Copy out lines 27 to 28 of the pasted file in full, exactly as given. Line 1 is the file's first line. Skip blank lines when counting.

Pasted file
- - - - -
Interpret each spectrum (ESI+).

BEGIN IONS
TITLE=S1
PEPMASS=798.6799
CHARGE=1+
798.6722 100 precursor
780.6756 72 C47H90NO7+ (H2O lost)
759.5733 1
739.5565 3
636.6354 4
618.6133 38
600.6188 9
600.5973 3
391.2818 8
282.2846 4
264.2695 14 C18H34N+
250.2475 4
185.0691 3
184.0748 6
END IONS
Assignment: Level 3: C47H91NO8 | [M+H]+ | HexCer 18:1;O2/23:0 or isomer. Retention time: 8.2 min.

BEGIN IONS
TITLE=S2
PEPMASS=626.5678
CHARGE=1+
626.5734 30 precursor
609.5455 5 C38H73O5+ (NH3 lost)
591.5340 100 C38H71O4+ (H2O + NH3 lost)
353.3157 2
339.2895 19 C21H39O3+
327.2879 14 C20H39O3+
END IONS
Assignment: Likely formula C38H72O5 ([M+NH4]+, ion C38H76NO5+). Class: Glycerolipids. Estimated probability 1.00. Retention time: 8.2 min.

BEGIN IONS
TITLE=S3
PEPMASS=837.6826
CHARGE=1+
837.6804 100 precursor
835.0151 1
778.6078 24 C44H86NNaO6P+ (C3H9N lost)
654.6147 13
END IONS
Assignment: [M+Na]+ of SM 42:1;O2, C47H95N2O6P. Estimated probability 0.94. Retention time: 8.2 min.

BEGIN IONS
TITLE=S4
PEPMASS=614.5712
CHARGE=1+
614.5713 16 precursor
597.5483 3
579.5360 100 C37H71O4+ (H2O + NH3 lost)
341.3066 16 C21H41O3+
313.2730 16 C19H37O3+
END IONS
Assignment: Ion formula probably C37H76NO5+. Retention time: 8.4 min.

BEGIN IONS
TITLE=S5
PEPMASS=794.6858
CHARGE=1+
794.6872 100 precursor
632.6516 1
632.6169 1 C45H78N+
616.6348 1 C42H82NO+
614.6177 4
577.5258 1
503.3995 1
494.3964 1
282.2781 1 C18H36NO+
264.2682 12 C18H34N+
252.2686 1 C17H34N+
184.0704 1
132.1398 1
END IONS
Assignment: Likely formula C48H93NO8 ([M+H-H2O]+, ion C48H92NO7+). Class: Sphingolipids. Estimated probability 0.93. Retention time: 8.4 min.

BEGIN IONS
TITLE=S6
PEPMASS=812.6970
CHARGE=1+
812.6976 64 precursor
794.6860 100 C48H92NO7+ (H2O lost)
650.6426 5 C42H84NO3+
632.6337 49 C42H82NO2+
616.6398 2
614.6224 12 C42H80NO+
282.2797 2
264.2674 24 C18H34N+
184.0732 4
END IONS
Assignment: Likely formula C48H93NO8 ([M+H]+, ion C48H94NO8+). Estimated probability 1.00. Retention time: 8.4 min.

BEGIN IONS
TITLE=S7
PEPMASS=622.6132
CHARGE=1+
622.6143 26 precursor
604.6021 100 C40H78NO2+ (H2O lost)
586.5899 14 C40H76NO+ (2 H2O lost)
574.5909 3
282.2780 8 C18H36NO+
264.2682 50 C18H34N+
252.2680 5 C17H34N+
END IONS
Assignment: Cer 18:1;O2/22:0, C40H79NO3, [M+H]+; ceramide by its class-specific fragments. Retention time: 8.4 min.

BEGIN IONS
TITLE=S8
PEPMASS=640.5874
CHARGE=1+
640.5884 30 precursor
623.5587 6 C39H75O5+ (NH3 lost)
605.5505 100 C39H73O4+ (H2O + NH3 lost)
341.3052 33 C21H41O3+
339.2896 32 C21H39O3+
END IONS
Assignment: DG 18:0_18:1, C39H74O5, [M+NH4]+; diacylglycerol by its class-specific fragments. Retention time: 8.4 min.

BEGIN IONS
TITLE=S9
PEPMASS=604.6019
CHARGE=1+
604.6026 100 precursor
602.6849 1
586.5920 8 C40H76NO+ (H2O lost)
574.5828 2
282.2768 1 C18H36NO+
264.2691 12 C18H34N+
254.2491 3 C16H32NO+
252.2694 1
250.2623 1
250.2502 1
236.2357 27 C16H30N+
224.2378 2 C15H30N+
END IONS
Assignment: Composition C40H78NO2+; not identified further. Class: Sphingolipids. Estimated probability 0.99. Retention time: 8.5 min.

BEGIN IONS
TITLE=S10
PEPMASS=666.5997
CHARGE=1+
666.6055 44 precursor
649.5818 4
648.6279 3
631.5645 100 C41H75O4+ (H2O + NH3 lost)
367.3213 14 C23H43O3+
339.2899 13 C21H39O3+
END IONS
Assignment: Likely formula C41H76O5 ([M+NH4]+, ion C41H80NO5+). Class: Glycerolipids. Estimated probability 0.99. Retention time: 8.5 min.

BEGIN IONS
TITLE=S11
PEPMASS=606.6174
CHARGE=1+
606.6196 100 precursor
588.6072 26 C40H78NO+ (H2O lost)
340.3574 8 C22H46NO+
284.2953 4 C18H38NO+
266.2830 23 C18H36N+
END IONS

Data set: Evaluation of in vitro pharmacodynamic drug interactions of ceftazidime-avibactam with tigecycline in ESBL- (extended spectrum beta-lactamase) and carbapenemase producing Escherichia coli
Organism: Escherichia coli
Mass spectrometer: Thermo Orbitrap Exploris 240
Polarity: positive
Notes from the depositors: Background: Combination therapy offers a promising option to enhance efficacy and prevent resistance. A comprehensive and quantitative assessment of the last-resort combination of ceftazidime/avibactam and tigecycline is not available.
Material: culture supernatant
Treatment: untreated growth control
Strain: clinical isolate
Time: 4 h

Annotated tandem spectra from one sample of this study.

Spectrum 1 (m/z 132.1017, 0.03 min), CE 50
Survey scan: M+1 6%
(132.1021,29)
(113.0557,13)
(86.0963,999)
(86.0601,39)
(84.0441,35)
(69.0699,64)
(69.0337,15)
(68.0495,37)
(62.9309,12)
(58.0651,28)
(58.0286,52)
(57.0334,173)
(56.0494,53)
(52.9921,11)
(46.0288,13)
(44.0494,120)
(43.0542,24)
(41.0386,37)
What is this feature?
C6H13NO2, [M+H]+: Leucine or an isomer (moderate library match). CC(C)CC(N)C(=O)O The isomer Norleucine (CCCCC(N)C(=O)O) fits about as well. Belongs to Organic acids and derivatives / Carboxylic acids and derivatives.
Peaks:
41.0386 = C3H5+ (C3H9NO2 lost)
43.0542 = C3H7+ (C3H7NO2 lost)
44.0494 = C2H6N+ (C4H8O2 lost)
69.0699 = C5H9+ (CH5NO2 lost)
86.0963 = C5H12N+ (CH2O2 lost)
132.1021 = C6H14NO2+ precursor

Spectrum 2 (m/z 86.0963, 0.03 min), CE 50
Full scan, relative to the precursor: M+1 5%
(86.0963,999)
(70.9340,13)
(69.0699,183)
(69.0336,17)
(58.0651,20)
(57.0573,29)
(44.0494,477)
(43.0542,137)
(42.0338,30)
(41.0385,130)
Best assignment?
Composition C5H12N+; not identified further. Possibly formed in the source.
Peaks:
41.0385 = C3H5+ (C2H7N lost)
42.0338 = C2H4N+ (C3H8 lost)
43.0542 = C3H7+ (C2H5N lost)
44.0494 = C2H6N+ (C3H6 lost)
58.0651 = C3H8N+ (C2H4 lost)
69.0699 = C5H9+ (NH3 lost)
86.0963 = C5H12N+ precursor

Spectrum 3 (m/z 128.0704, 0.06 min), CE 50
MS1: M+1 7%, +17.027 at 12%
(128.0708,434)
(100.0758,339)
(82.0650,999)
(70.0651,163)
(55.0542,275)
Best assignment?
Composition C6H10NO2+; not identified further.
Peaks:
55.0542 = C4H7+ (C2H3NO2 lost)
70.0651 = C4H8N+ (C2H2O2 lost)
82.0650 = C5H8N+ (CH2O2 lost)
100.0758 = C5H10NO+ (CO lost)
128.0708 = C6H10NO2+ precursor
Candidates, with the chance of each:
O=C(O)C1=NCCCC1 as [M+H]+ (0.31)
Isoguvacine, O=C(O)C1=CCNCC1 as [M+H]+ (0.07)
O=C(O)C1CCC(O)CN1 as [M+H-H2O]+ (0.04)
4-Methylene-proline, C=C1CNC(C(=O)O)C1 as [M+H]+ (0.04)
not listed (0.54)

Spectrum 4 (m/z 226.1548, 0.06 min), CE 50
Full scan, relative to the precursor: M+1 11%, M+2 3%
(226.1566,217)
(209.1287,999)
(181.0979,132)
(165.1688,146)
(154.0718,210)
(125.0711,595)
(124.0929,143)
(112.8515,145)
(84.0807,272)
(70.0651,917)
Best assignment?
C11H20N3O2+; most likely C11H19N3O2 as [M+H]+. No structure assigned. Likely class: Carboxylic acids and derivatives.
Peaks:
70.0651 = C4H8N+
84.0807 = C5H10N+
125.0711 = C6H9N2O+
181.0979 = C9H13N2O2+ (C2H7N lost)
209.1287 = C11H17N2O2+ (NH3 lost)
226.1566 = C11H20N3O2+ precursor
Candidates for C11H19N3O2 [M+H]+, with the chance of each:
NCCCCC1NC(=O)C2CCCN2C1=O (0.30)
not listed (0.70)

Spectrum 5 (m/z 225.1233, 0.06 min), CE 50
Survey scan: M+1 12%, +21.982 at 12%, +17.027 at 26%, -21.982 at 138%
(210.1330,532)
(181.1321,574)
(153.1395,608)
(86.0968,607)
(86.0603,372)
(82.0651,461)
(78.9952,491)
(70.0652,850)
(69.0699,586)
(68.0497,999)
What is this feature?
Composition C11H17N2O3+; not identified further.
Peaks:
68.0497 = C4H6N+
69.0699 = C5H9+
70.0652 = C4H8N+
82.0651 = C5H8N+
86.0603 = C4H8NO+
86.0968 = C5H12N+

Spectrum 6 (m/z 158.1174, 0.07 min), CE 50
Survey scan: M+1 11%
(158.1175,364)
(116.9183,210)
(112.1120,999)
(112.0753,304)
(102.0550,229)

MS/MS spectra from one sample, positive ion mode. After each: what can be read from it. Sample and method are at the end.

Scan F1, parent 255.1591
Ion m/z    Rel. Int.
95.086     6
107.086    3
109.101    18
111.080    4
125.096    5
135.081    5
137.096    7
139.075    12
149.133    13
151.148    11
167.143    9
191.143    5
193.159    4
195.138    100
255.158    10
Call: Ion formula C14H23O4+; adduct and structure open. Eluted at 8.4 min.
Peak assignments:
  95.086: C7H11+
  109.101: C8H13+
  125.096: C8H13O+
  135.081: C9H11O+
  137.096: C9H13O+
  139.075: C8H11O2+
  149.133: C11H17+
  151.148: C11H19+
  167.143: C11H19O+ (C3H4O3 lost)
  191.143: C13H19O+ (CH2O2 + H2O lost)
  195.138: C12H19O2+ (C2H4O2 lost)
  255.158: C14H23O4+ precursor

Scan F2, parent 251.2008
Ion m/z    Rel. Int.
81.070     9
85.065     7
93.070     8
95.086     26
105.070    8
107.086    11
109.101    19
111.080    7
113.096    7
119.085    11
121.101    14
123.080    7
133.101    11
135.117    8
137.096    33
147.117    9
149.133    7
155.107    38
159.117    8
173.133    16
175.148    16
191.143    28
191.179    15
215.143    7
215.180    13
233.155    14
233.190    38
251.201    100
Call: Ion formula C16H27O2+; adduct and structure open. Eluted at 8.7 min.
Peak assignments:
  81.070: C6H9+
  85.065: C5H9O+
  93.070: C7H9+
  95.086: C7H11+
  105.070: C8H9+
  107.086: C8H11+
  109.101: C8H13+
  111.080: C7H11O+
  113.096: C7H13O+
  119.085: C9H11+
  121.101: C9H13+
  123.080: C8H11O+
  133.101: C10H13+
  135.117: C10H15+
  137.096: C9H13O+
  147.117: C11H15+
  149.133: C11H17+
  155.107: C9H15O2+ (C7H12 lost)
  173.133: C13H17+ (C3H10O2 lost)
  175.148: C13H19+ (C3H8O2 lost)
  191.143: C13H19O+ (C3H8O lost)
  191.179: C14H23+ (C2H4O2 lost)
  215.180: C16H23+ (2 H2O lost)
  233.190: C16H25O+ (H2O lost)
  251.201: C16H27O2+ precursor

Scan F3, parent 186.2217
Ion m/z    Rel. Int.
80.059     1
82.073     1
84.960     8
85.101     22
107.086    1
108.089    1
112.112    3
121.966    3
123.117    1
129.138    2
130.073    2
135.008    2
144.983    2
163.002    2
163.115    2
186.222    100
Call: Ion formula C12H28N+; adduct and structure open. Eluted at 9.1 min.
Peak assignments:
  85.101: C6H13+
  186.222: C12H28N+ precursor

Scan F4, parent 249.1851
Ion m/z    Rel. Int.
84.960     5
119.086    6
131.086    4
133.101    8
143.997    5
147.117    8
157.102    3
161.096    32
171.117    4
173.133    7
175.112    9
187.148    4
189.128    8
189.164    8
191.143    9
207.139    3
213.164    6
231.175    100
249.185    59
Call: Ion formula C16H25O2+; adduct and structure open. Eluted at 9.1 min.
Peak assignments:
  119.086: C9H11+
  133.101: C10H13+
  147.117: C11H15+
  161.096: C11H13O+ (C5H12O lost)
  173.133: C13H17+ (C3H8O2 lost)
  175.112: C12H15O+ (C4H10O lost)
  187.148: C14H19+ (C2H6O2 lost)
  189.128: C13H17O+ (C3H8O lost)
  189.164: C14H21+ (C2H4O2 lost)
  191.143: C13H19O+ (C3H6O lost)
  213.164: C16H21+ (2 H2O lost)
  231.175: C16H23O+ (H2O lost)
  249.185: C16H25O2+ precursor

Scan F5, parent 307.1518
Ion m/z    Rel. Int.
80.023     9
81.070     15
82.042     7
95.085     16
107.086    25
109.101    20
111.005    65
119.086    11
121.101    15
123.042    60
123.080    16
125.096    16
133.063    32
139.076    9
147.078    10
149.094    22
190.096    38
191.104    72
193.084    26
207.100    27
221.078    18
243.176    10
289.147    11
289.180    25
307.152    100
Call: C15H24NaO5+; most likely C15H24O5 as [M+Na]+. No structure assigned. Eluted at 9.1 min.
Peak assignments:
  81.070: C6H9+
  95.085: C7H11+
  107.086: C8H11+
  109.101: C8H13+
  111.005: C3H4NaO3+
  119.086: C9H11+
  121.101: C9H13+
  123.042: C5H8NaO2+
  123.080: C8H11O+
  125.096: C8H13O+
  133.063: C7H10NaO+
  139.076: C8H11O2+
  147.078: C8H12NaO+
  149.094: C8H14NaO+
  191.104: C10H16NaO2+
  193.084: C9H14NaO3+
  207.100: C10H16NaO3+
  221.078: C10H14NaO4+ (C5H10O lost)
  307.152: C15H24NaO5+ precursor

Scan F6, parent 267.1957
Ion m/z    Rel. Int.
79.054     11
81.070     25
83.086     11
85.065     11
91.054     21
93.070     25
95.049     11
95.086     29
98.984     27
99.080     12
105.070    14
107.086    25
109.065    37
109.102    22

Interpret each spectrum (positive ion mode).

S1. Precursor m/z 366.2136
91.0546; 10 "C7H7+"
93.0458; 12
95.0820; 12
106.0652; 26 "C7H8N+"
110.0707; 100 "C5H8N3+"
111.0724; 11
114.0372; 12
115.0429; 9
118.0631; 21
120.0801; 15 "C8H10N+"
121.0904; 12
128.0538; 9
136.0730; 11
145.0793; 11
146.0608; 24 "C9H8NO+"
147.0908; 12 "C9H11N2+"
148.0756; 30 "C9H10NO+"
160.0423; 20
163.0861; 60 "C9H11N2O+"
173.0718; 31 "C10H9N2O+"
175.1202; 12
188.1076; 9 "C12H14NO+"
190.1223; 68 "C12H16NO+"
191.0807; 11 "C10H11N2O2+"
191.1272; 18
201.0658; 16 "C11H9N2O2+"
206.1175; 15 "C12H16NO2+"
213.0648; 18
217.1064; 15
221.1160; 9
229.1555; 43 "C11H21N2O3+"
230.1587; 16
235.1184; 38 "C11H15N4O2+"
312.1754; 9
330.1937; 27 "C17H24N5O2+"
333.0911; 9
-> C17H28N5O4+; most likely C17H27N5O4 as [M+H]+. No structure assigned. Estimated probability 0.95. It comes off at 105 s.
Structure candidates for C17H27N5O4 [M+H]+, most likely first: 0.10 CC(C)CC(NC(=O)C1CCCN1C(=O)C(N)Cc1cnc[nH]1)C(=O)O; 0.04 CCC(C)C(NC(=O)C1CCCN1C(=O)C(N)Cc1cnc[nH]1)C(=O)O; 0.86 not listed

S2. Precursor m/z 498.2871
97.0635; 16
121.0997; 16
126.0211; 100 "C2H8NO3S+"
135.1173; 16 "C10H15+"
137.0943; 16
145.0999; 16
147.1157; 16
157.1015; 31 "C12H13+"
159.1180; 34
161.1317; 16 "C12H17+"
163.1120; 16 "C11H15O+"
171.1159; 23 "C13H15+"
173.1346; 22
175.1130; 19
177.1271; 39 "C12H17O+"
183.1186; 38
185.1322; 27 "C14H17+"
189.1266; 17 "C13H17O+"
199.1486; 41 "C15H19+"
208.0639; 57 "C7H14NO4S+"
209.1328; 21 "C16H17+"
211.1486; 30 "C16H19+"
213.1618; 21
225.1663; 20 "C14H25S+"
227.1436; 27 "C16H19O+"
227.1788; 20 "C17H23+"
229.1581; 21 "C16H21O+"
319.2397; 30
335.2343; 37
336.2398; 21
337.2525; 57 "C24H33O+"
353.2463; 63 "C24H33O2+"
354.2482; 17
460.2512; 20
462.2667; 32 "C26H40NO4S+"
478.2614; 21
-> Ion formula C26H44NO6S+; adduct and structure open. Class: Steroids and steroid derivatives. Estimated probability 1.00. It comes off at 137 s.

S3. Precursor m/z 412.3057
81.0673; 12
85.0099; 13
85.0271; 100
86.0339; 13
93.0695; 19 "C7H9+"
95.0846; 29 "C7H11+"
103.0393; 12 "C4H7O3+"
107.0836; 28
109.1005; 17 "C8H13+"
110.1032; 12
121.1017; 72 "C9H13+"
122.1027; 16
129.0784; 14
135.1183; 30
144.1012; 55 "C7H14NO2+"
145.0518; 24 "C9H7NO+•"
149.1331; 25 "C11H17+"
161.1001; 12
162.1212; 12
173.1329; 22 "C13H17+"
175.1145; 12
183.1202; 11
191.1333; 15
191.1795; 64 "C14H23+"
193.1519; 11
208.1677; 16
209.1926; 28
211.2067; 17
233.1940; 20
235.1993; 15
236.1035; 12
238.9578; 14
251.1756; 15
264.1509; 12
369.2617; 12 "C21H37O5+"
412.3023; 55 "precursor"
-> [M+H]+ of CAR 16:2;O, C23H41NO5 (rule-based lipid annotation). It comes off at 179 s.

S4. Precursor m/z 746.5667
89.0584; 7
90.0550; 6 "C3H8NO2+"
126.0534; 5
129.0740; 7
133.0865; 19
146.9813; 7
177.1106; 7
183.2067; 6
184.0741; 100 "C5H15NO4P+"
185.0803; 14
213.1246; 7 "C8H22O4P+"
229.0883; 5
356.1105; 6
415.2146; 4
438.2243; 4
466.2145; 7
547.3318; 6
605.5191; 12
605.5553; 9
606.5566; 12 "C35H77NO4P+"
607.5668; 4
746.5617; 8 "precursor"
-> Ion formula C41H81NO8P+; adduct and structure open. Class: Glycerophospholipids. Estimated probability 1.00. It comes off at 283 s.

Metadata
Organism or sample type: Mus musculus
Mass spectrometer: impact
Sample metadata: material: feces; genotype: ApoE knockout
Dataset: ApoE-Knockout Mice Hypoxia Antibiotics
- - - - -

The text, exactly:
609.5455 5 C38H73O5+ (NH3 lost)
591.5340 100 C38H71O4+ (H2O + NH3 lost)